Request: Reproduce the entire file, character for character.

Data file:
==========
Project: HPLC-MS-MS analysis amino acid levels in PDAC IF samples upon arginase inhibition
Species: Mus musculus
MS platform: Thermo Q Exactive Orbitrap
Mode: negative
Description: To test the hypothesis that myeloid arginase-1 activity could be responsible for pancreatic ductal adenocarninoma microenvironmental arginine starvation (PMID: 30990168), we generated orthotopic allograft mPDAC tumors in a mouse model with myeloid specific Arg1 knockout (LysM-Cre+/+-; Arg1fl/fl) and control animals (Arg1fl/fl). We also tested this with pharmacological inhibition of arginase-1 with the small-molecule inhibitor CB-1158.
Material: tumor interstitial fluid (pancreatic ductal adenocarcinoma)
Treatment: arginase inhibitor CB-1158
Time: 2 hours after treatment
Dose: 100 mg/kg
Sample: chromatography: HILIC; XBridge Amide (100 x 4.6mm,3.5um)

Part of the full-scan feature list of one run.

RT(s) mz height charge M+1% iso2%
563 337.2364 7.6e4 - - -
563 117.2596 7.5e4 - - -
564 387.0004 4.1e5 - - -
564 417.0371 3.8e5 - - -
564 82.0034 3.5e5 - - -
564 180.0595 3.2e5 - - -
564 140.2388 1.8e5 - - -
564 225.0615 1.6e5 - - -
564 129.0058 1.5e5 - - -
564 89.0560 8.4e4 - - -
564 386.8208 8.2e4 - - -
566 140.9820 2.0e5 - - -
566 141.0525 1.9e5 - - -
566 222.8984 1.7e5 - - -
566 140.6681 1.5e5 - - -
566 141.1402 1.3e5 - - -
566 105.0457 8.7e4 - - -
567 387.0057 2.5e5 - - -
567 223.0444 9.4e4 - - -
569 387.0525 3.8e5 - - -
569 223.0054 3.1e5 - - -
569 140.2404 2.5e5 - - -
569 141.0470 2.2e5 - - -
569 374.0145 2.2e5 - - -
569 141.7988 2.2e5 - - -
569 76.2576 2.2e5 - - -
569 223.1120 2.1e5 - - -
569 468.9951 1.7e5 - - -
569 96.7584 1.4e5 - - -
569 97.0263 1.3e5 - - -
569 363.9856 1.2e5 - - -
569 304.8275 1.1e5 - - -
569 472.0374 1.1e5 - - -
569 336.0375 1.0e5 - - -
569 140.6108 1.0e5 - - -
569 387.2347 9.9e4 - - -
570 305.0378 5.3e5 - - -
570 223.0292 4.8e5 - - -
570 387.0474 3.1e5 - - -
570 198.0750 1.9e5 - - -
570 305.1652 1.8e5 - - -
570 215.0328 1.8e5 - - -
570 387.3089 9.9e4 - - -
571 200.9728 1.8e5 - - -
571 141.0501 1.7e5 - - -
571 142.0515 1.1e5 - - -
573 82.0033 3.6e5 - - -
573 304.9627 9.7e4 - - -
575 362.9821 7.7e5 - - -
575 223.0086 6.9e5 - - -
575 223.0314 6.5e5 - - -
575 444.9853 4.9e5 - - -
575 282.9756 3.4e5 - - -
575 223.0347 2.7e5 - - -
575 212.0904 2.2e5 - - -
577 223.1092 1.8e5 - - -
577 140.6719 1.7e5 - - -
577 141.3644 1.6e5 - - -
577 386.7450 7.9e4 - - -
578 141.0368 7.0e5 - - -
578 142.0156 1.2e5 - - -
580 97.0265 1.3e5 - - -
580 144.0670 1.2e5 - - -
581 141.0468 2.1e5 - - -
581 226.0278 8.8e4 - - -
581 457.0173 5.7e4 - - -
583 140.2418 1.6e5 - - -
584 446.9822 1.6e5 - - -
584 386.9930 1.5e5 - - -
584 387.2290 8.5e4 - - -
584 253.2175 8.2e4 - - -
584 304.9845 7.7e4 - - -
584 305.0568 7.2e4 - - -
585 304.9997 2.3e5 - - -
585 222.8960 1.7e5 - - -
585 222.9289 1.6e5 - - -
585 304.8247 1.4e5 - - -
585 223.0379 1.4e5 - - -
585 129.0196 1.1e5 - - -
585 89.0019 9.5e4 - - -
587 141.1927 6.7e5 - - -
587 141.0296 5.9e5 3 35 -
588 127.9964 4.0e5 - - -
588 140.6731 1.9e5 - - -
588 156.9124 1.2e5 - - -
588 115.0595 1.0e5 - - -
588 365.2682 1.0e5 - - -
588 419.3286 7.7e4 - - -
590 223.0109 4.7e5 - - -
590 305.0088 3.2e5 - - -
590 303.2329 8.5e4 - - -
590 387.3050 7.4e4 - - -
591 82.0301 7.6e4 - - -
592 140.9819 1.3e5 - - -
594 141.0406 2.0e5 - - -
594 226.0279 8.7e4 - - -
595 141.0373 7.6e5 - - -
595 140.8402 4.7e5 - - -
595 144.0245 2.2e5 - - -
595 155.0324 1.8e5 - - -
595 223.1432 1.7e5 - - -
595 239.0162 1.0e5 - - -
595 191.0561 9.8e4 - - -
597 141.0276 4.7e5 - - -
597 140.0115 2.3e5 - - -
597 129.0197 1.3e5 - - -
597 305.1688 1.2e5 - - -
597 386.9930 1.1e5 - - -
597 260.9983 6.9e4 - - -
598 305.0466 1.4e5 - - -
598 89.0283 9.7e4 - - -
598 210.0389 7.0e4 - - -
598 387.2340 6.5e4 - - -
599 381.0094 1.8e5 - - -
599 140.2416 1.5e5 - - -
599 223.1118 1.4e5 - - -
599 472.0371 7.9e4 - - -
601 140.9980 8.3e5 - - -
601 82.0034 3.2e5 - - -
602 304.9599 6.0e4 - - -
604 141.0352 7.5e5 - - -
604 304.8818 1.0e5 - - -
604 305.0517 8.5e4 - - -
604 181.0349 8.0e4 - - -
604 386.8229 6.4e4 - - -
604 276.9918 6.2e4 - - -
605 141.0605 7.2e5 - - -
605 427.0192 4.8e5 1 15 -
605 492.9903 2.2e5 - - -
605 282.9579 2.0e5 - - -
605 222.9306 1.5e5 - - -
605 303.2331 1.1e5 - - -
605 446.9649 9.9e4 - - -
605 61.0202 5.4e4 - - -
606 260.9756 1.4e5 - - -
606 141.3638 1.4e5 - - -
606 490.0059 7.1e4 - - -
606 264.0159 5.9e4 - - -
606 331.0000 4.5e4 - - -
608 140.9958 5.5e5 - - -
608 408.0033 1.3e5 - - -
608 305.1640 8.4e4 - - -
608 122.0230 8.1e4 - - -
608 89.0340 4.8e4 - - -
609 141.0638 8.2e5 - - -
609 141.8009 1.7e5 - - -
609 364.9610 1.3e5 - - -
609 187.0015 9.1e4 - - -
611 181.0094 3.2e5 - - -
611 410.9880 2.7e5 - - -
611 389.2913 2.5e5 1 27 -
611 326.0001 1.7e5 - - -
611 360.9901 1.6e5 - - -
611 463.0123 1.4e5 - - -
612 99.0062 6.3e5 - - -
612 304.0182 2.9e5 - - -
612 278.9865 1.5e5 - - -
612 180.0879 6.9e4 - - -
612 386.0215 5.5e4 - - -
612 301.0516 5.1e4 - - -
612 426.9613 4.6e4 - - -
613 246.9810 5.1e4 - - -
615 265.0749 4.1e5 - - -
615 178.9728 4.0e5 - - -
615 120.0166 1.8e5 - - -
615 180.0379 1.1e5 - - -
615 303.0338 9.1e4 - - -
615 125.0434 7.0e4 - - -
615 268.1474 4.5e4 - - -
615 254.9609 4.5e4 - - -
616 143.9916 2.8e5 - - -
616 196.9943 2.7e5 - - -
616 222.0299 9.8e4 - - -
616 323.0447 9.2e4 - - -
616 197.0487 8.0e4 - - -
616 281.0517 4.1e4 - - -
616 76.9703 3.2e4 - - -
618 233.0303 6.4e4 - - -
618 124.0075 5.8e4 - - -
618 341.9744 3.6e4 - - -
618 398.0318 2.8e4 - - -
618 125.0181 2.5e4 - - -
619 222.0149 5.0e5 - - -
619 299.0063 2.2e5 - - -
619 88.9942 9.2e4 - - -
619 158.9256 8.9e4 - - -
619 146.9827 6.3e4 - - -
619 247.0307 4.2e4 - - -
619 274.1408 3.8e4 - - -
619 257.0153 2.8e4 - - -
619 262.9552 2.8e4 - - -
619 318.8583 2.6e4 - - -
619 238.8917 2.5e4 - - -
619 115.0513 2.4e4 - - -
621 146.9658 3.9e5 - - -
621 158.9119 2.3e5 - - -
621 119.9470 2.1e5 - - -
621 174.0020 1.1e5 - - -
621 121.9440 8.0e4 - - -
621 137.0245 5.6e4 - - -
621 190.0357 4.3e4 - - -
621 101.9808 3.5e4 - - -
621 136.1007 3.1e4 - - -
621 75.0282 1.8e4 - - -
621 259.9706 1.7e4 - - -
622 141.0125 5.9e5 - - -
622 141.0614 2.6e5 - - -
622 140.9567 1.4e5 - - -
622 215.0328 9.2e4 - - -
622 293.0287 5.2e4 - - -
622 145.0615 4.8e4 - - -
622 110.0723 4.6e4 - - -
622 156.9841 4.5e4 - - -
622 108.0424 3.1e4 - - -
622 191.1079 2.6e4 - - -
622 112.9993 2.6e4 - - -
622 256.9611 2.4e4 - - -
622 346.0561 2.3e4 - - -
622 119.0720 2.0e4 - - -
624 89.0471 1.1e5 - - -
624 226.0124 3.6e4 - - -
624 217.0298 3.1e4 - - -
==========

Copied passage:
Project: HPLC-MS-MS analysis amino acid levels in PDAC IF samples upon arginase inhibition
Species: Mus musculus
MS platform: Thermo Q Exactive Orbitrap
Mode: negative
Description: To test the hypothesis that myeloid arginase-1 activity could be responsible for pancreatic ductal adenocarninoma microenvironmental arginine starvation (PMID: 30990168), we generated orthotopic allograft mPDAC tumors in a mouse model with myeloid specific Arg1 knockout (LysM-Cre+/+-; Arg1fl/fl) and control animals (Arg1fl/fl). We also tested this with pharmacological inhibition of arginase-1 with the small-molecule inhibitor CB-1158.
Material: tumor interstitial fluid (pancreatic ductal adenocarcinoma)
Treatment: arginase inhibitor CB-1158
Time: 2 hours after treatment
Dose: 100 mg/kg
Sample: chromatography: HILIC; XBridge Amide (100 x 4.6mm,3.5um)

Part of the full-scan feature list of one run.

RT(s) mz height charge M+1% iso2%
563 337.2364 7.6e4 - - -
563 117.2596 7.5e4 - - -
564 387.0004 4.1e5 - - -
564 417.0371 3.8e5 - - -
564 82.0034 3.5e5 - - -
564 180.0595 3.2e5 - - -
564 140.2388 1.8e5 - - -
564 225.0615 1.6e5 - - -
564 129.0058 1.5e5 - - -
564 89.0560 8.4e4 - - -
564 386.8208 8.2e4 - - -
566 140.9820 2.0e5 - - -
566 141.0525 1.9e5 - - -
566 222.8984 1.7e5 - - -
566 140.6681 1.5e5 - - -
566 141.1402 1.3e5 - - -
566 105.0457 8.7e4 - - -
567 387.0057 2.5e5 - - -
567 223.0444 9.4e4 - - -
569 387.0525 3.8e5 - - -
569 223.0054 3.1e5 - - -
569 140.2404 2.5e5 - - -
569 141.0470 2.2e5 - - -
569 374.0145 2.2e5 - - -
569 141.7988 2.2e5 - - -
569 76.2576 2.2e5 - - -
569 223.1120 2.1e5 - - -
569 468.9951 1.7e5 - - -
569 96.7584 1.4e5 - - -
569 97.0263 1.3e5 - - -
569 363.9856 1.2e5 - - -
569 304.8275 1.1e5 - - -
569 472.0374 1.1e5 - - -
569 336.0375 1.0e5 - - -
569 140.6108 1.0e5 - - -
569 387.2347 9.9e4 - - -
570 305.0378 5.3e5 - - -
570 223.0292 4.8e5 - - -
570 387.0474 3.1e5 - - -
570 198.0750 1.9e5 - - -
570 305.1652 1.8e5 - - -
570 215.0328 1.8e5 - - -
570 387.3089 9.9e4 - - -
571 200.9728 1.8e5 - - -
571 141.0501 1.7e5 - - -
571 142.0515 1.1e5 - - -
573 82.0033 3.6e5 - - -
573 304.9627 9.7e4 - - -
575 362.9821 7.7e5 - - -
575 223.0086 6.9e5 - - -
575 223.0314 6.5e5 - - -
575 444.9853 4.9e5 - - -
575 282.9756 3.4e5 - - -
575 223.0347 2.7e5 - - -
575 212.0904 2.2e5 - - -
577 223.1092 1.8e5 - - -
577 140.6719 1.7e5 - - -
577 141.3644 1.6e5 - - -
577 386.7450 7.9e4 - - -
578 141.0368 7.0e5 - - -
578 142.0156 1.2e5 - - -
580 97.0265 1.3e5 - - -
580 144.0670 1.2e5 - - -
581 141.0468 2.1e5 - - -
581 226.0278 8.8e4 - - -
581 457.0173 5.7e4 - - -
583 140.2418 1.6e5 - - -
584 446.9822 1.6e5 - - -
584 386.9930 1.5e5 - - -
584 387.2290 8.5e4 - - -
584 253.2175 8.2e4 - - -
584 304.9845 7.7e4 - - -
584 305.0568 7.2e4 - - -
585 304.9997 2.3e5 - - -
585 222.8960 1.7e5 - - -
585 222.9289 1.6e5 - - -
585 304.8247 1.4e5 - - -
585 223.0379 1.4e5 - - -
585 129.0196 1.1e5 - - -
585 89.0019 9.5e4 - - -
587 141.1927 6.7e5 - - -
587 141.0296 5.9e5 3 35 -
588 127.9964 4.0e5 - - -
588 140.6731 1.9e5 - - -
588 156.9124 1.2e5 - - -
588 115.0595 1.0e5 - - -
588 365.2682 1.0e5 - - -
588 419.3286 7.7e4 - - -
590 223.0109 4.7e5 - - -
590 305.0088 3.2e5 - - -
590 303.2329 8.5e4 - - -
590 387.3050 7.4e4 - - -
591 82.0301 7.6e4 - - -
592 140.9819 1.3e5 - - -
594 141.0406 2.0e5 - - -
594 226.0279 8.7e4 - - -
595 141.0373 7.6e5 - - -
595 140.8402 4.7e5 - - -
595 144.0245 2.2e5 - - -
595 155.0324 1.8e5 - - -
595 223.1432 1.7e5 - - -
595 239.0162 1.0e5 - - -
595 191.0561 9.8e4 - - -
597 141.0276 4.7e5 - - -
597 140.0115 2.3e5 - - -
597 129.0197 1.3e5 - - -
597 305.1688 1.2e5 - - -
597 386.9930 1.1e5 - - -
597 260.9983 6.9e4 - - -
598 305.0466 1.4e5 - - -
598 89.0283 9.7e4 - - -
598 210.0389 7.0e4 - - -
598 387.2340 6.5e4 - - -
599 381.0094 1.8e5 - - -
599 140.2416 1.5e5 - - -
599 223.1118 1.4e5 - - -
599 472.0371 7.9e4 - - -
601 140.9980 8.3e5 - - -
601 82.0034 3.2e5 - - -
602 304.9599 6.0e4 - - -
604 141.0352 7.5e5 - - -
604 304.8818 1.0e5 - - -
604 305.0517 8.5e4 - - -
604 181.0349 8.0e4 - - -
604 386.8229 6.4e4 - - -
604 276.9918 6.2e4 - - -
605 141.0605 7.2e5 - - -
605 427.0192 4.8e5 1 15 -
605 492.9903 2.2e5 - - -
605 282.9579 2.0e5 - - -
605 222.9306 1.5e5 - - -
605 303.2331 1.1e5 - - -
605 446.9649 9.9e4 - - -
605 61.0202 5.4e4 - - -
606 260.9756 1.4e5 - - -
606 141.3638 1.4e5 - - -
606 490.0059 7.1e4 - - -
606 264.0159 5.9e4 - - -
606 331.0000 4.5e4 - - -
608 140.9958 5.5e5 - - -
608 408.0033 1.3e5 - - -
608 305.1640 8.4e4 - - -
608 122.0230 8.1e4 - - -
608 89.0340 4.8e4 - - -
609 141.0638 8.2e5 - - -
609 141.8009 1.7e5 - - -
609 364.9610 1.3e5 - - -
609 187.0015 9.1e4 - - -
611 181.0094 3.2e5 - - -
611 410.9880 2.7e5 - - -
611 389.2913 2.5e5 1 27 -
611 326.0001 1.7e5 - - -
611 360.9901 1.6e5 - - -
611 463.0123 1.4e5 - - -
612 99.0062 6.3e5 - - -
612 304.0182 2.9e5 - - -
612 278.9865 1.5e5 - - -
612 180.0879 6.9e4 - - -
612 386.0215 5.5e4 - - -
612 301.0516 5.1e4 - - -
612 426.9613 4.6e4 - - -
613 246.9810 5.1e4 - - -
615 265.0749 4.1e5 - - -
615 178.9728 4.0e5 - - -
615 120.0166 1.8e5 - - -
615 180.0379 1.1e5 - - -
615 303.0338 9.1e4 - - -
615 125.0434 7.0e4 - - -
615 268.1474 4.5e4 - - -
615 254.9609 4.5e4 - - -
616 143.9916 2.8e5 - - -
616 196.9943 2.7e5 - - -
616 222.0299 9.8e4 - - -
616 323.0447 9.2e4 - - -
616 197.0487 8.0e4 - - -
616 281.0517 4.1e4 - - -
616 76.9703 3.2e4 - - -
618 233.0303 6.4e4 - - -
618 124.0075 5.8e4 - - -
618 341.9744 3.6e4 - - -
618 398.0318 2.8e4 - - -
618 125.0181 2.5e4 - - -
619 222.0149 5.0e5 - - -
619 299.0063 2.2e5 - - -
619 88.9942 9.2e4 - - -
619 158.9256 8.9e4 - - -
619 146.9827 6.3e4 - - -
619 247.0307 4.2e4 - - -
619 274.1408 3.8e4 - - -
619 257.0153 2.8e4 - - -
619 262.9552 2.8e4 - - -
619 318.8583 2.6e4 - - -
619 238.8917 2.5e4 - - -
619 115.0513 2.4e4 - - -
621 146.9658 3.9e5 - - -
621 158.9119 2.3e5 - - -
621 119.9470 2.1e5 - - -
621 174.0020 1.1e5 - - -
621 121.9440 8.0e4 - - -
621 137.0245 5.6e4 - - -
621 190.0357 4.3e4 - - -
621 101.9808 3.5e4 - - -
621 136.1007 3.1e4 - - -
621 75.0282 1.8e4 - - -
621 259.9706 1.7e4 - - -
622 141.0125 5.9e5 - - -
622 141.0614 2.6e5 - - -
622 140.9567 1.4e5 - - -
622 215.0328 9.2e4 - - -
622 293.0287 5.2e4 - - -
622 145.0615 4.8e4 - - -
622 110.0723 4.6e4 - - -
622 156.9841 4.5e4 - - -
622 108.0424 3.1e4 - - -
622 191.1079 2.6e4 - - -
622 112.9993 2.6e4 - - -
622 256.9611 2.4e4 - - -
622 346.0561 2.3e4 - - -
622 119.0720 2.0e4 - - -
624 89.0471 1.1e5 - - -
624 226.0124 3.6e4 - - -
624 217.0298 3.1e4 - - -